Ray's best stuff eludes him in tough conditions

2 years ago

CHICAGO – The Mariners entered the 2022 season with high aspirations. A year after winning 90 games and just missing out on the final AL Wild Card spot, Seattle had its eye on a player to get over its postseason drought: Robbie Ray, reigning AL Cy Young winner. The parties agreed to a five-year, $115 million contract in the offseason.

In his first start of the season, the southpaw delivered a gem (7 IP, 3 H, 1 ER).

On Wednesday, the expectation was that Ray was going to pick up right where he left off in his first start. But this time, things were a little different, in a 6-4 losing effort to the White Sox at Guaranteed Rate Field.

The game started 47 minutes later due to a rain delay. And once Ray took the mound, the storm didn’t stop, but rather continued throughout. The downpour especially picked up in the second, where the left-hander allowed four earned runs.

“The second inning was probably the hardest it rained all night,” said Mariners manager Scott Servais.

Still, Ray was determined to continue fighting and putting his team in the best possible spot.

“After that second inning, I told myself, ‘get as deep as you can into this ballgame and just don’t crush the bullpen,’” Ray said.

Ray would use his own advice and settle down after the second-inning troubles. Through innings 3-6, he allowed just three hits with three strikeouts.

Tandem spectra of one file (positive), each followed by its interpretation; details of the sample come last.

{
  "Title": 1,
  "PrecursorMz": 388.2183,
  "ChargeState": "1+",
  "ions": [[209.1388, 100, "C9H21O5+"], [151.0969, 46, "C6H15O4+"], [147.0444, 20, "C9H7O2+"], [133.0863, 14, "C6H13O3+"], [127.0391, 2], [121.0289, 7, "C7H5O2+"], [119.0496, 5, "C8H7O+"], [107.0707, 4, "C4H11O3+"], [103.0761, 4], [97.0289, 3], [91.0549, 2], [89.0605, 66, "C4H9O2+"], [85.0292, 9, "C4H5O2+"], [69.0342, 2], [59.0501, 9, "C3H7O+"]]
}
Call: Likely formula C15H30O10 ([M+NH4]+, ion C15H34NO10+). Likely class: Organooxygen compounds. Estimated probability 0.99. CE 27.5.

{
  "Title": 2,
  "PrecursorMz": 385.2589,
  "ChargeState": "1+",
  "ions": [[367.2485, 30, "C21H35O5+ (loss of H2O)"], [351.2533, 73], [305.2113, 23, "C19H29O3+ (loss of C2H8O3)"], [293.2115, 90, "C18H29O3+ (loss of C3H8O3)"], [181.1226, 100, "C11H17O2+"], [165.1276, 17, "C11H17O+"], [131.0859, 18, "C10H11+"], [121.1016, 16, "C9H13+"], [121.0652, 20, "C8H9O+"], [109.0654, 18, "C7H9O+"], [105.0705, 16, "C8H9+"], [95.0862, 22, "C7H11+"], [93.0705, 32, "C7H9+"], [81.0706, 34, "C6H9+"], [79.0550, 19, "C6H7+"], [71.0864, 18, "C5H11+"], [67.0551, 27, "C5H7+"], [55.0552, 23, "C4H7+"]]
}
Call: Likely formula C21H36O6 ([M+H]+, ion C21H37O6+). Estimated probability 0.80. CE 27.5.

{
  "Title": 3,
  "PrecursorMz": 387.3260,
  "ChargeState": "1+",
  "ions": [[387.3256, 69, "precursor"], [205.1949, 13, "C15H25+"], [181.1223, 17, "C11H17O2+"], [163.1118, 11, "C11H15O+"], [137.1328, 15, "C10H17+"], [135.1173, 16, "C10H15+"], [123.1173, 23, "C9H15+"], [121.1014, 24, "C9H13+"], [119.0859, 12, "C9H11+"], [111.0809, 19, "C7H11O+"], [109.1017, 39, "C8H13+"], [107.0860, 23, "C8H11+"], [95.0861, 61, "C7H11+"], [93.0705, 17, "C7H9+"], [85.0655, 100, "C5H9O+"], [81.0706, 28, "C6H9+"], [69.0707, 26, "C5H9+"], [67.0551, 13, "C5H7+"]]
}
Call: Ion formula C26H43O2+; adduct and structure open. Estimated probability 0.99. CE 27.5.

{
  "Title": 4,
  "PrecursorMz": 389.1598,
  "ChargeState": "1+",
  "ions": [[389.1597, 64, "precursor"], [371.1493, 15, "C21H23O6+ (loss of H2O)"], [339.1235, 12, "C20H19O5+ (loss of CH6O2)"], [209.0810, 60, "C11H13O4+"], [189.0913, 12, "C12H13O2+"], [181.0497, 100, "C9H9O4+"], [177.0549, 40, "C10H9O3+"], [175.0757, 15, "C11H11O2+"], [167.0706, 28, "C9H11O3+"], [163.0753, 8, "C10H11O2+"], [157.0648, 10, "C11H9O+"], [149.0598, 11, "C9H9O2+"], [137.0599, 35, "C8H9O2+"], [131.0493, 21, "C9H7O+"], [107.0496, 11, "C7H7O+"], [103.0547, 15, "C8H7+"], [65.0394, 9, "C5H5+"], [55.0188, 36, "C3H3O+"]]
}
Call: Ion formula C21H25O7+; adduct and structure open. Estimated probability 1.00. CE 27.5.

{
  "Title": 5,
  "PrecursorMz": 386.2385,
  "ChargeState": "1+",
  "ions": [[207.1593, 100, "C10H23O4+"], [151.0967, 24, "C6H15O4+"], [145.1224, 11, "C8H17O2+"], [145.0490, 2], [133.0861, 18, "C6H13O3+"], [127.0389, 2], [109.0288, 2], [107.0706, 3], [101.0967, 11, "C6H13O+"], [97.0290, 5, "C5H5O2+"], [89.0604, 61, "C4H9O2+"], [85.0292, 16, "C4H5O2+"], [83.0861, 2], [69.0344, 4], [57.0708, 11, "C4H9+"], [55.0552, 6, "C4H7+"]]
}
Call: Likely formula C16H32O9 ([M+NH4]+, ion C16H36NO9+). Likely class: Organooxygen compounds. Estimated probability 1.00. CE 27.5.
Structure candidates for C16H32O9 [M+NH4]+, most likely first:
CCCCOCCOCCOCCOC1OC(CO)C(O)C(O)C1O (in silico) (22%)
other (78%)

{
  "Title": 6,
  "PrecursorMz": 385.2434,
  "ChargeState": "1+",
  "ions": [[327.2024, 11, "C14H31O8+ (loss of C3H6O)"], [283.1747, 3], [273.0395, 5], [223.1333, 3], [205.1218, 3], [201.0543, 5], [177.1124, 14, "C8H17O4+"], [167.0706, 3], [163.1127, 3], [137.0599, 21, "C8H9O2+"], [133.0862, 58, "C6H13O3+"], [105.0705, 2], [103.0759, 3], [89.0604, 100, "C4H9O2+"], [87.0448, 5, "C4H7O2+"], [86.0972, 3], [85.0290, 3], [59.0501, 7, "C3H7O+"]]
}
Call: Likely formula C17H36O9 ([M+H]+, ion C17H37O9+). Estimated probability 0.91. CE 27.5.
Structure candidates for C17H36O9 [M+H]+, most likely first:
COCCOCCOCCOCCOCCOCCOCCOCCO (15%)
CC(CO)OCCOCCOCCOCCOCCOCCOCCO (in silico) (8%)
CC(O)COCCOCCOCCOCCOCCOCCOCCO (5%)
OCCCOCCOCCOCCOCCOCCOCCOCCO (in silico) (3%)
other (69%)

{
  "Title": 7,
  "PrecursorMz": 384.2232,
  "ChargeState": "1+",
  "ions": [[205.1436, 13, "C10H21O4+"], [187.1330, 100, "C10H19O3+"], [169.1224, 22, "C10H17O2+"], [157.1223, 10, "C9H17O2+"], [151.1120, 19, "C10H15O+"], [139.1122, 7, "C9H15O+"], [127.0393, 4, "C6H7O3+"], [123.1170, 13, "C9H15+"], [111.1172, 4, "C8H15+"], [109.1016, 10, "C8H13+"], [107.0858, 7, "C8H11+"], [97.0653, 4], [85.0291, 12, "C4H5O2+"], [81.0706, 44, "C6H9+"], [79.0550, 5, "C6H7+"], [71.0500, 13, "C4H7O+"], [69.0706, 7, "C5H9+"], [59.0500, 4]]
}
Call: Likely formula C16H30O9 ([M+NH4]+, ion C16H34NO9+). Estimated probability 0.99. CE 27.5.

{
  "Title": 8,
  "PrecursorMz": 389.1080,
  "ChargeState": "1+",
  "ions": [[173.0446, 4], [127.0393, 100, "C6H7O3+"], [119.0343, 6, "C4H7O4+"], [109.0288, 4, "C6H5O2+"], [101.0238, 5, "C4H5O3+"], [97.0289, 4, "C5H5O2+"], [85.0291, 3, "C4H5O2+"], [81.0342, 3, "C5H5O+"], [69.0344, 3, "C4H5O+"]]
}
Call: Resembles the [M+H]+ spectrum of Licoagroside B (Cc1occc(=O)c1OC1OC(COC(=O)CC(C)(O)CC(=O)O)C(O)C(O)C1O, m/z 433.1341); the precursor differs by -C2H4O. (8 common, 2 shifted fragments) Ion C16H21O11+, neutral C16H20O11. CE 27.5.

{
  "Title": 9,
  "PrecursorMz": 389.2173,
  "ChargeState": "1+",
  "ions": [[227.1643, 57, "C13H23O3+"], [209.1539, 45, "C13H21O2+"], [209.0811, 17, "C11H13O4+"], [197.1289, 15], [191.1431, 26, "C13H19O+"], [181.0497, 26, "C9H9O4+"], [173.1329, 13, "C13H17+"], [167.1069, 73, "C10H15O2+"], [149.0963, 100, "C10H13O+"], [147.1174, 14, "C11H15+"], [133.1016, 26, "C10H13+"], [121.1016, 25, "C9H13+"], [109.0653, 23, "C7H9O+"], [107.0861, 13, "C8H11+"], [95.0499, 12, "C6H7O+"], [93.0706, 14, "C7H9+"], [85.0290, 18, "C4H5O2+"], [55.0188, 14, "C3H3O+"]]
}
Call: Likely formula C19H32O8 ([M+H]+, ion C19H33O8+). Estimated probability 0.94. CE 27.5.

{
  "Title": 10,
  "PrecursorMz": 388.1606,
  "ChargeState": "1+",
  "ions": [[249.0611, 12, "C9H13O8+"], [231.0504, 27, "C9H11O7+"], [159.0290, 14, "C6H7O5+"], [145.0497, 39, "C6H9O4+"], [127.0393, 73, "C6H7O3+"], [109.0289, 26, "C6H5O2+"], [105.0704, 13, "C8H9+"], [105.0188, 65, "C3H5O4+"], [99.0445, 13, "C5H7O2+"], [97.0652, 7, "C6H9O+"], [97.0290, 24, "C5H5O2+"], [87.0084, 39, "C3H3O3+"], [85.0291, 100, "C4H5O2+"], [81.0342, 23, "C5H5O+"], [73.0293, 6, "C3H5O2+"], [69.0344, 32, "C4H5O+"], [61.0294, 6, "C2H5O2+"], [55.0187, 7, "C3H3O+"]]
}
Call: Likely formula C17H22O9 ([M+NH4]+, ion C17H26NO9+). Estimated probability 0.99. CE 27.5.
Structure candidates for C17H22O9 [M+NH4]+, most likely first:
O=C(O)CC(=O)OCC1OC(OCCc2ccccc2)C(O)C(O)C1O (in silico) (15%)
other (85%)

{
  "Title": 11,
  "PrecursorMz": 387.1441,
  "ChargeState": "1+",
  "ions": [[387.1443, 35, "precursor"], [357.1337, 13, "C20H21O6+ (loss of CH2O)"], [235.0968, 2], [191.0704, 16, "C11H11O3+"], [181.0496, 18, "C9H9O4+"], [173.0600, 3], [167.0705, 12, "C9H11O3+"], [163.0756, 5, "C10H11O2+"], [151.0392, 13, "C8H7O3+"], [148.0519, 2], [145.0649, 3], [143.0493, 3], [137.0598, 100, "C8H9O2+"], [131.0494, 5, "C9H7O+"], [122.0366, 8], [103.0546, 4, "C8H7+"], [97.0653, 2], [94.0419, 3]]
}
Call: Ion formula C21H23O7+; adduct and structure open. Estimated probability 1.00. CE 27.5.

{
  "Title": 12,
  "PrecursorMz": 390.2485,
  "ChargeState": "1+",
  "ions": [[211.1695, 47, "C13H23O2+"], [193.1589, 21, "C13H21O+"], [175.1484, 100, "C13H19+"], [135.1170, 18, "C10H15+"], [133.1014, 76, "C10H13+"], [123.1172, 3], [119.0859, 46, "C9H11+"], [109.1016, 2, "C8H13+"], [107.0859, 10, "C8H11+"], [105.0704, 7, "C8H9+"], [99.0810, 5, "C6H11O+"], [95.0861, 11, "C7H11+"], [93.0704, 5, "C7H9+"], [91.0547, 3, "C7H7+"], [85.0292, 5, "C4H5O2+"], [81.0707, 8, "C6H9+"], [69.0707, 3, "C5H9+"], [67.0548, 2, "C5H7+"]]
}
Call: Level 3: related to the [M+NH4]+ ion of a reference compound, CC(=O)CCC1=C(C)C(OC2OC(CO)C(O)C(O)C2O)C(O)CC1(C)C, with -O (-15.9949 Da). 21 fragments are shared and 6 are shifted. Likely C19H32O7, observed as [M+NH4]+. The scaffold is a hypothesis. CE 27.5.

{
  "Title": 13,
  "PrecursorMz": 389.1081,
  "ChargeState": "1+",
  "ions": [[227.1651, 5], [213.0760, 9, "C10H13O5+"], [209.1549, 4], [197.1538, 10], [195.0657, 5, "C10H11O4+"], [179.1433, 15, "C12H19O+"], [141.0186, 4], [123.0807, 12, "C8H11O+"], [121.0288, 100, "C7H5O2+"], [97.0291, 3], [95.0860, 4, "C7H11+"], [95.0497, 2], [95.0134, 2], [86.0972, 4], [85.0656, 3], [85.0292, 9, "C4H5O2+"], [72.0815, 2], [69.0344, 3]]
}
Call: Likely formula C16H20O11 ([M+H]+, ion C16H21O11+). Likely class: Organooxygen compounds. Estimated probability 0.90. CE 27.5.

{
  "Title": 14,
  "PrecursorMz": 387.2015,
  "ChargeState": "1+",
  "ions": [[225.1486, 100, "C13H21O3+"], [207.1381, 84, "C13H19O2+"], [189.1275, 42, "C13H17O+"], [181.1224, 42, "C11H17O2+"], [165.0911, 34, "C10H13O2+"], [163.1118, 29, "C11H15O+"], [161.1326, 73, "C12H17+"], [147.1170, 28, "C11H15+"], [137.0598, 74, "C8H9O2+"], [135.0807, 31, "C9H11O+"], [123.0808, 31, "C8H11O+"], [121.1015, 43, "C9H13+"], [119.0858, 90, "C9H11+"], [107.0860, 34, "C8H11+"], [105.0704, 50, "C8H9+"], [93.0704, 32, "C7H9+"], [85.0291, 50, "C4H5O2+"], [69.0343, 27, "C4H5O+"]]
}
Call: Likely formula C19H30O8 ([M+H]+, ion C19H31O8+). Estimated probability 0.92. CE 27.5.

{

“Robbie really competed his tail off,” said Servais. “He really settled down to give us a chance to get back into the game.”

As Ray steadied, the Mariners’ bats started to take form. They scored two runs in the fifth, thanks to consecutive hits from J.P. Crawford, Tom Murphy and Dylan Moore. Seattle clawed away at its deficit, cutting it to one.

But two innings later, Ray allowed back-to-back home runs to Tim Anderson and Luis Robert, ending his night giving up six earned runs over 6 1/3 innings.

“The offense had a ton of respect for who we were facing,” said White Sox manager Tony La Russa. “They came out there just trying to compete. You could tell he threw the ball better as the day went on. He’s a top notch pitcher, but I gotta give our offense credit considering the conditions and everything. We came ready to compete.”

The four-run second inning for the White Sox proved too much for the Mariners to overcome as they dropped their fourth straight game after a 2-0 start to the season.

“We couldn’t get much going in the sixth or seventh,” said Servais. “The back end of their bullpen is really good.”

It was a tough outing for the reigning Cy Young winner. Those six earned runs were the most that Ray has allowed since Aug. 10, 2020. It was the first time in his nine-year career that he allowed 10-plus hits in a game.

The conditions made it hard for Ray to feel comfortable on the mound. He was seen wiping the ball after every pitch and kicking the dirt in front of him.

“It was a little muddy,” said Ray. “It wasn’t the greatest conditions, but we’re professionals and I’m not wanting to make excuses.”